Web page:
The term mythology denotes both the study of myth and the body of myths belonging to a particular religious tradition.
We’ve all read about many mythologies and mythological figures that we were previously unaware of. We read a lot of fables, folktales, and stories with different characters.
Here is a list of six mythical snakes from Indian mythology who have played a significant role in significant historical events along the same lines. Who are these divine snakes who have had a significant impact on Indian mythology? Let’s see.
The mythical snakes in Indian Mythology
Astika was the son of Jaratkaru and serpant Goddess Manasa, the sister of the great Vasuki. In Mahabharata, Astika saved serpent king Takshaka from a snake sacrifice known as Sarpa Satra. King Janamejaya conducted this sacrifice to avenge his father, Parikshit, who died of a snake bite. That day denoted as Shukla Paksha Panchami in the Shravan month, is celebrated as Naag Panchami.
Adishesha, aka Sheshnaag, is the king of all Nagas. He is regarded as one of the earliest primitive beings. It is believed that Sheshnaag holds all the planets in the universe on his hood. He is a devoted follower of Lord Vishnu. Legends say that when Sheshnaag uncoils, time moves forward, but when he recoils, everything ceases.
Being a devotee of Lord Vishnu, Sheshnaag has been in many human forms.
- Laxman: Lord Rama’s brother.
- Balaram: Lord Krishna’s brother.
Sheshnaag is one of the most powerful mythical snakes in Indian mythology who has a much bigger role in defining the universe.
Vasuki is a king of serpents prescribed in both the Hindu and Buddhist religion. He is the one having a gem called Naagmani on his head. Vasuki is the snake that you see coiled around Lors Shiva’s neck. Lord Shiva had blessed him and wore him as an ornament.
The great Samudra Manthan [churning of the sea] between the Devas & Aruras to extract the Amrita [nectar] was executed with the help of Vasuki coiled around Mount Mandara. Vasuki as a well known mythical snake has had a defining role in the nectar churning.
Kaliya was a venomous snake living in the Yamuna river in Vrindavan. The actual home of Kaliya was Ramanaka island. But he was driven away from there due to Garuda [the prime enemy of all serpants]. Kaliya stayed in Vrindavan because Garuda was cursed from coming there.
One day, Radha was walking along the river bank when she saw the mighty snake. She fled to Vrindavan and told everyone about it. When Lord Krishna heard this, he became enraged and resolved to teach Kaliya a lesson for bothering her. He went to the Yamun River searching for Kaliya, who, upon seeing Krishna, Kaliya coiled around his legs and constricted him. But for all his deeds, Krishna has decided to kill him, but due to Kaliya’s wive’s prayers, he banished him back to Ramanaka and assured that Garuda wouldn’t bother him.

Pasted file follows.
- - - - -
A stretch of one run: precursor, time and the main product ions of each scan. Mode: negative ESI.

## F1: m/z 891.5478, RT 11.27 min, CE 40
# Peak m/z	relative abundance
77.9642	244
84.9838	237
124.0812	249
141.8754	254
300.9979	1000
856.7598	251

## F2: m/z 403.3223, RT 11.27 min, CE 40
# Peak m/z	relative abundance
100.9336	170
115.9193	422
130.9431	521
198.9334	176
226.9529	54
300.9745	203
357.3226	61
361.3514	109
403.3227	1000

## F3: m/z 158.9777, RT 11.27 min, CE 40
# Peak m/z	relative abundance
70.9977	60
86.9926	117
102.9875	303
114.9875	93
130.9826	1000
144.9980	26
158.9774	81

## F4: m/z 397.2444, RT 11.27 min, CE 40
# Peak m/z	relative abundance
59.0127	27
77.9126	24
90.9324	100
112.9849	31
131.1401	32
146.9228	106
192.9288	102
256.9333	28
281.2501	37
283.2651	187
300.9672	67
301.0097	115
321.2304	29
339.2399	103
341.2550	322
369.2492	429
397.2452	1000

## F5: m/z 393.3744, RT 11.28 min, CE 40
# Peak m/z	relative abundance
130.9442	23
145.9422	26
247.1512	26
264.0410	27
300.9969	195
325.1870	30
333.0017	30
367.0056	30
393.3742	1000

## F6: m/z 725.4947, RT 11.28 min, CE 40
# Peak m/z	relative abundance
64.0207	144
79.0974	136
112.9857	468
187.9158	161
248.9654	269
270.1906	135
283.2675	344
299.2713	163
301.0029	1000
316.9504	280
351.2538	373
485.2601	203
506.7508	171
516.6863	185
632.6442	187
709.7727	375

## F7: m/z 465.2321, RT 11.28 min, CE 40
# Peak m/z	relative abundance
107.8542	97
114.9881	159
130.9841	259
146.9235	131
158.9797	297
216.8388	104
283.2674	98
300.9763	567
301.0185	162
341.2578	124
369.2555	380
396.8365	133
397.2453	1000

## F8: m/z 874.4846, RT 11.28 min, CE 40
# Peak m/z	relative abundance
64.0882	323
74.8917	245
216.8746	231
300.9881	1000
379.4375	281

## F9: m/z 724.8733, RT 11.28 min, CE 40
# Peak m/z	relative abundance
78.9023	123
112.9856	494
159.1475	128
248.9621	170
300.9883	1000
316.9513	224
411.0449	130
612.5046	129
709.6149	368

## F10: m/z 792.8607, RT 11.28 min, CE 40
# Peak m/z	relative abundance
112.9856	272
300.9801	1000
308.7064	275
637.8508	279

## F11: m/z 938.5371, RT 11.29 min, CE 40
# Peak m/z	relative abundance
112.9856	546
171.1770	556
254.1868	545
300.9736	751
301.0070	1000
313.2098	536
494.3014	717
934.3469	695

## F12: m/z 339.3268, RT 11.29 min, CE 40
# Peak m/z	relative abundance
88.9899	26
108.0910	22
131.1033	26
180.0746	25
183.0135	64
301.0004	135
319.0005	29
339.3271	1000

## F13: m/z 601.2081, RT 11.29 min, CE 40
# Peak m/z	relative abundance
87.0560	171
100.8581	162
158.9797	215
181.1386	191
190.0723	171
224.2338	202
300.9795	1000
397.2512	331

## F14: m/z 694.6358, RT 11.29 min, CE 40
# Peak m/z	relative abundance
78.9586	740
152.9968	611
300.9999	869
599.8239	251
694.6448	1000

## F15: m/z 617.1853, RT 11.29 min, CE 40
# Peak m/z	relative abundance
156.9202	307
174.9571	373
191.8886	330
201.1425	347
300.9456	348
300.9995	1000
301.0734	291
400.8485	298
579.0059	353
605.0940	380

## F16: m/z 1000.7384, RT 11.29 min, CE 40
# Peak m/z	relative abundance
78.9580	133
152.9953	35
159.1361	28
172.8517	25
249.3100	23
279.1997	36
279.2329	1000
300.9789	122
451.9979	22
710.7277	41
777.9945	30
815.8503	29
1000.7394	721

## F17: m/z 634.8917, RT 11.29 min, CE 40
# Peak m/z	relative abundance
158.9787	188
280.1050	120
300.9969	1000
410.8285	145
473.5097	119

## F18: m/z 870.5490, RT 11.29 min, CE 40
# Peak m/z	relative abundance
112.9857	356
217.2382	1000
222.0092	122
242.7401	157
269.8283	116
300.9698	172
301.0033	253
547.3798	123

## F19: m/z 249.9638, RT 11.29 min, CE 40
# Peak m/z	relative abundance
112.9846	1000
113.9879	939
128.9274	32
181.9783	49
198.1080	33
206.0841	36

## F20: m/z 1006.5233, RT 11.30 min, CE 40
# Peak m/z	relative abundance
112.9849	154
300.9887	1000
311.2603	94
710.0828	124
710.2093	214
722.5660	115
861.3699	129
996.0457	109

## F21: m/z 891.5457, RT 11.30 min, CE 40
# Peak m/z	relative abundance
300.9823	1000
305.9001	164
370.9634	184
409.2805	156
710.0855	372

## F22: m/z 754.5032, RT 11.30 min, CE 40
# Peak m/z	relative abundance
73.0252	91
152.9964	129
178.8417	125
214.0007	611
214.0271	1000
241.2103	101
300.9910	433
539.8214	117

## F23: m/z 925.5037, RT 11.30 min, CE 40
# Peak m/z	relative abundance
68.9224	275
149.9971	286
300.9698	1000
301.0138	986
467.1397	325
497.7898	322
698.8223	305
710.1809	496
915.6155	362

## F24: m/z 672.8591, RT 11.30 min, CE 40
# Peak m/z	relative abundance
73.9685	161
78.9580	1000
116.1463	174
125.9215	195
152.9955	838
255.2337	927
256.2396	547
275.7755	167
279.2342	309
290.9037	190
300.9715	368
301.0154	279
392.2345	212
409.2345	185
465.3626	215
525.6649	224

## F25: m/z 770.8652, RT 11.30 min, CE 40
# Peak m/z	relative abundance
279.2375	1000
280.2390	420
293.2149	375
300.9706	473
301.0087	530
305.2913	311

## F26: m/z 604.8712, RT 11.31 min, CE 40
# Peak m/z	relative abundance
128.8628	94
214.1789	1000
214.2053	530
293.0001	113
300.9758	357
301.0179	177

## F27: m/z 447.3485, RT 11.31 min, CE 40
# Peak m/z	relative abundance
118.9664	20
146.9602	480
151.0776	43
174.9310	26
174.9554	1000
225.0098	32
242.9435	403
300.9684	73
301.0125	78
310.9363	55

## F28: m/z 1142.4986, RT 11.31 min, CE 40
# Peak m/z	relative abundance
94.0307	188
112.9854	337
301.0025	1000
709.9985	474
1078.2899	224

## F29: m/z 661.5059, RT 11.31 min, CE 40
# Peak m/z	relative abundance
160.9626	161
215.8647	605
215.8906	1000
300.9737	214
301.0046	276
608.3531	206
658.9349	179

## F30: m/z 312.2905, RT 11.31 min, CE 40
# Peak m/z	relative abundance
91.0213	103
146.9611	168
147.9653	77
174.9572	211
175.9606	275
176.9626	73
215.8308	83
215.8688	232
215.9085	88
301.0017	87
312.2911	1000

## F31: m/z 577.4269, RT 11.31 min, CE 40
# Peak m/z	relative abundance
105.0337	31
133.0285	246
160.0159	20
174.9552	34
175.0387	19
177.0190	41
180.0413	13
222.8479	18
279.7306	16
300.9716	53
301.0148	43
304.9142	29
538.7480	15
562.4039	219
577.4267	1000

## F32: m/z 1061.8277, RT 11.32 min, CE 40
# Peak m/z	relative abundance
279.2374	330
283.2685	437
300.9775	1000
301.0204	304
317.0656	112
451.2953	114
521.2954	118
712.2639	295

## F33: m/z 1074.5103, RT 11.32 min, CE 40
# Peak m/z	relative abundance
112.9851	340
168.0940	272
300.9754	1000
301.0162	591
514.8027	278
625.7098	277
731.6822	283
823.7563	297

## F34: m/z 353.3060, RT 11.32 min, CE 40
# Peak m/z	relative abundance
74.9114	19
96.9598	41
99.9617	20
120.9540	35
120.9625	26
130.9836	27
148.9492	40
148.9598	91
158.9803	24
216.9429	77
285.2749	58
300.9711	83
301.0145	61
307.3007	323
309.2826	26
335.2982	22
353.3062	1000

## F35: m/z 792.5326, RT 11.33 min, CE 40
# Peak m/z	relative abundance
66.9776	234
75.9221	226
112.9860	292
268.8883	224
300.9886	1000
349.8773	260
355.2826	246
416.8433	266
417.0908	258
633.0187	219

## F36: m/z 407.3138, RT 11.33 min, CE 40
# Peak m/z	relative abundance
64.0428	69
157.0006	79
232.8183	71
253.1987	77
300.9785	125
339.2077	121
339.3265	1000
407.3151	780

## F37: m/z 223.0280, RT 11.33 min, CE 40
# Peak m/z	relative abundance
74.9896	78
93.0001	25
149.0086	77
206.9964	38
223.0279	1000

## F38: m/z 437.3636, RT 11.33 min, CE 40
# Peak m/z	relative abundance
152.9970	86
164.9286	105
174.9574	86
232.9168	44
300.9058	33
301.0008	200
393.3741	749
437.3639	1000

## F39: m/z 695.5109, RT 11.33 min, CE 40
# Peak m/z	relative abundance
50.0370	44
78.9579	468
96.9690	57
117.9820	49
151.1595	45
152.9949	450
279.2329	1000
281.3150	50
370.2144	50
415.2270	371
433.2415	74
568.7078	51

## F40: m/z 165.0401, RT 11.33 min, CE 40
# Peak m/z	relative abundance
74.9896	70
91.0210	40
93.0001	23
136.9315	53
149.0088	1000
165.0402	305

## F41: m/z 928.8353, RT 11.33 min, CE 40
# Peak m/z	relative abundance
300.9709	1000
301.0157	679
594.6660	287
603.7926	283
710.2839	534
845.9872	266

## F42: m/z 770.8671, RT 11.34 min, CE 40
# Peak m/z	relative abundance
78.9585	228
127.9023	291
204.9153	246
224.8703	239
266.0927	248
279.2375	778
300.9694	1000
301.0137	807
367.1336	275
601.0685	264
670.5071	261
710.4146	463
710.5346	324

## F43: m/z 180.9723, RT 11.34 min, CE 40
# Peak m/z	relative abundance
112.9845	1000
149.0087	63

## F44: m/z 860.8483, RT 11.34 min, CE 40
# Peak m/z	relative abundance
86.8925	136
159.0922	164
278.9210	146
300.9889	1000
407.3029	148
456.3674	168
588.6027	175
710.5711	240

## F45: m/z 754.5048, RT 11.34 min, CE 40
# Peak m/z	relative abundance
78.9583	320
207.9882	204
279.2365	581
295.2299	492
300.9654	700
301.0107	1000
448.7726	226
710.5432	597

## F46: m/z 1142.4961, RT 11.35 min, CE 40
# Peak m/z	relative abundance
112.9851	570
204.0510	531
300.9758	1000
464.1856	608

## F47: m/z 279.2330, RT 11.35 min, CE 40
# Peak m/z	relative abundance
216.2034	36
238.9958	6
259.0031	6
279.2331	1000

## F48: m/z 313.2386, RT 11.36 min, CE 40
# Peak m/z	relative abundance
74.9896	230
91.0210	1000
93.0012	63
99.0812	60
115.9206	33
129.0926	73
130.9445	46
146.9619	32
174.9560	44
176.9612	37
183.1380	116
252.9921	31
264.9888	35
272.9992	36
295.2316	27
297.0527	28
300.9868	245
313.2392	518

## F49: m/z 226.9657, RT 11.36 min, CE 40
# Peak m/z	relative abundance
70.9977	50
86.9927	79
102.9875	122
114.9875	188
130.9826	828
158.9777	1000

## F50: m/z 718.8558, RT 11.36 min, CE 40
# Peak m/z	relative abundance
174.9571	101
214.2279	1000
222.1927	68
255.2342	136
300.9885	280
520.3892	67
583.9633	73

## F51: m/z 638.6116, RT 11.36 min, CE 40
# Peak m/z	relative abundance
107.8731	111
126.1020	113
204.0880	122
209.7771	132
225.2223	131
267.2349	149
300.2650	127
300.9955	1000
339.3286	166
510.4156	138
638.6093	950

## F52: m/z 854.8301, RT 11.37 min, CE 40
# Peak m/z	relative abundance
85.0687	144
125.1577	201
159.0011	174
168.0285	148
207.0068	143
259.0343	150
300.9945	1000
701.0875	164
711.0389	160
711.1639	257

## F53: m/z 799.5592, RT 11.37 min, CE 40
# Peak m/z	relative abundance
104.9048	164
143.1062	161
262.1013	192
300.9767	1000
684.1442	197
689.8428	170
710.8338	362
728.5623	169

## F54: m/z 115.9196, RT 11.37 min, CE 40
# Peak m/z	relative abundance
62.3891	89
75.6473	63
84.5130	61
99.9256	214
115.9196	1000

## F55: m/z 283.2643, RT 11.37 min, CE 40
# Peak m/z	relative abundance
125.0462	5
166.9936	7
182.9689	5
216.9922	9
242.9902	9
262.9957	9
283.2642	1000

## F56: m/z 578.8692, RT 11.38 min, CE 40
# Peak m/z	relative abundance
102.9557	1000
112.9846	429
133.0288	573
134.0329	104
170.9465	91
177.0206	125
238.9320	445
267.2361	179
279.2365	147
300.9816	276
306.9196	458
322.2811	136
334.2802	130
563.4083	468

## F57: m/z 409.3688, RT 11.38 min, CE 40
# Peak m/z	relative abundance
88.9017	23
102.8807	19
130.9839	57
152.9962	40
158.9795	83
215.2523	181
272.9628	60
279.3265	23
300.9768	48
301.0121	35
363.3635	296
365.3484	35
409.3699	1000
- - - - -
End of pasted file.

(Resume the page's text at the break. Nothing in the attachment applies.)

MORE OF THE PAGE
Takshaka is another Nagaraja [serpent king] mentioned in Ramayana and Mahabharata. He is described as the resident of Takshashila, his new territory, after Pandavas banished his race from the Kurukshetra.
Takshaka was a resident of the Khandav forest. Arjuna set fire to the forest. Takshaka, the Naga chief, was not present at the time because he had gone to Kurukshetra. But Aswasena, Takshaka’s mighty son, was present. Arjuna assassinated Takshaka’s wife, Aswasena’s mother. However, Aswasena escaped to exact revenge on his mother’s murder. Aswasena attacked Arjuna during the Kurukshetra War while he was fighting Karna. Arjuna, on the other hand, managed to flee from him.
Ulupi was one of the four wives of Arjuna. She was the daughter of Kauravya- the King of Nagas. It said that Ulupi married Arjuna when he was in exile. Ulupi is described as half-maiden and half-serpent.
When Arjuna went to bathe in the Ganga river to perform his rituals, the current pulls him in. Later, he realises it was Ulupi, the Naga princess, who grabbed him and dragged him into the river. She controlled him with her hands and drove him around. They eventually arrived in Kauravya’s underwater kingdom, where Arjuna came across a sacrificial fire and performed his rites to it. Arjuna’s unhesitating offering of oblations pleased Agni.
Arjuna is impressed by Ulupi’s performance and inquires about her background. She reveals her ancestry and admits to falling in love with him. Arjuna, on the other hand, declines her proposal, citing his pilgrimage celibacy. Ulupi claims that he is only celibate to Draupadi, Arjuna’s first wife. He marries her and spends the night with her after being persuaded by her argument. They gave birth to a son named Iravan. Ulupi, pleased with Arjuna, grants him the boon that all animals that live underwater will obey him and that he will never be defeated in a battle underwater.
Each one of the mythical snakes has a definite role in Indian mythology. They have their unique identity and role, which have influenced many events.
So, these mythical snakes in Indian mythology are something about which you must know and learn more. Even if you dream about a snake, it may be one of these greats. You may not believe it, but every dream carries a particular meaning; you just have to explore the answer.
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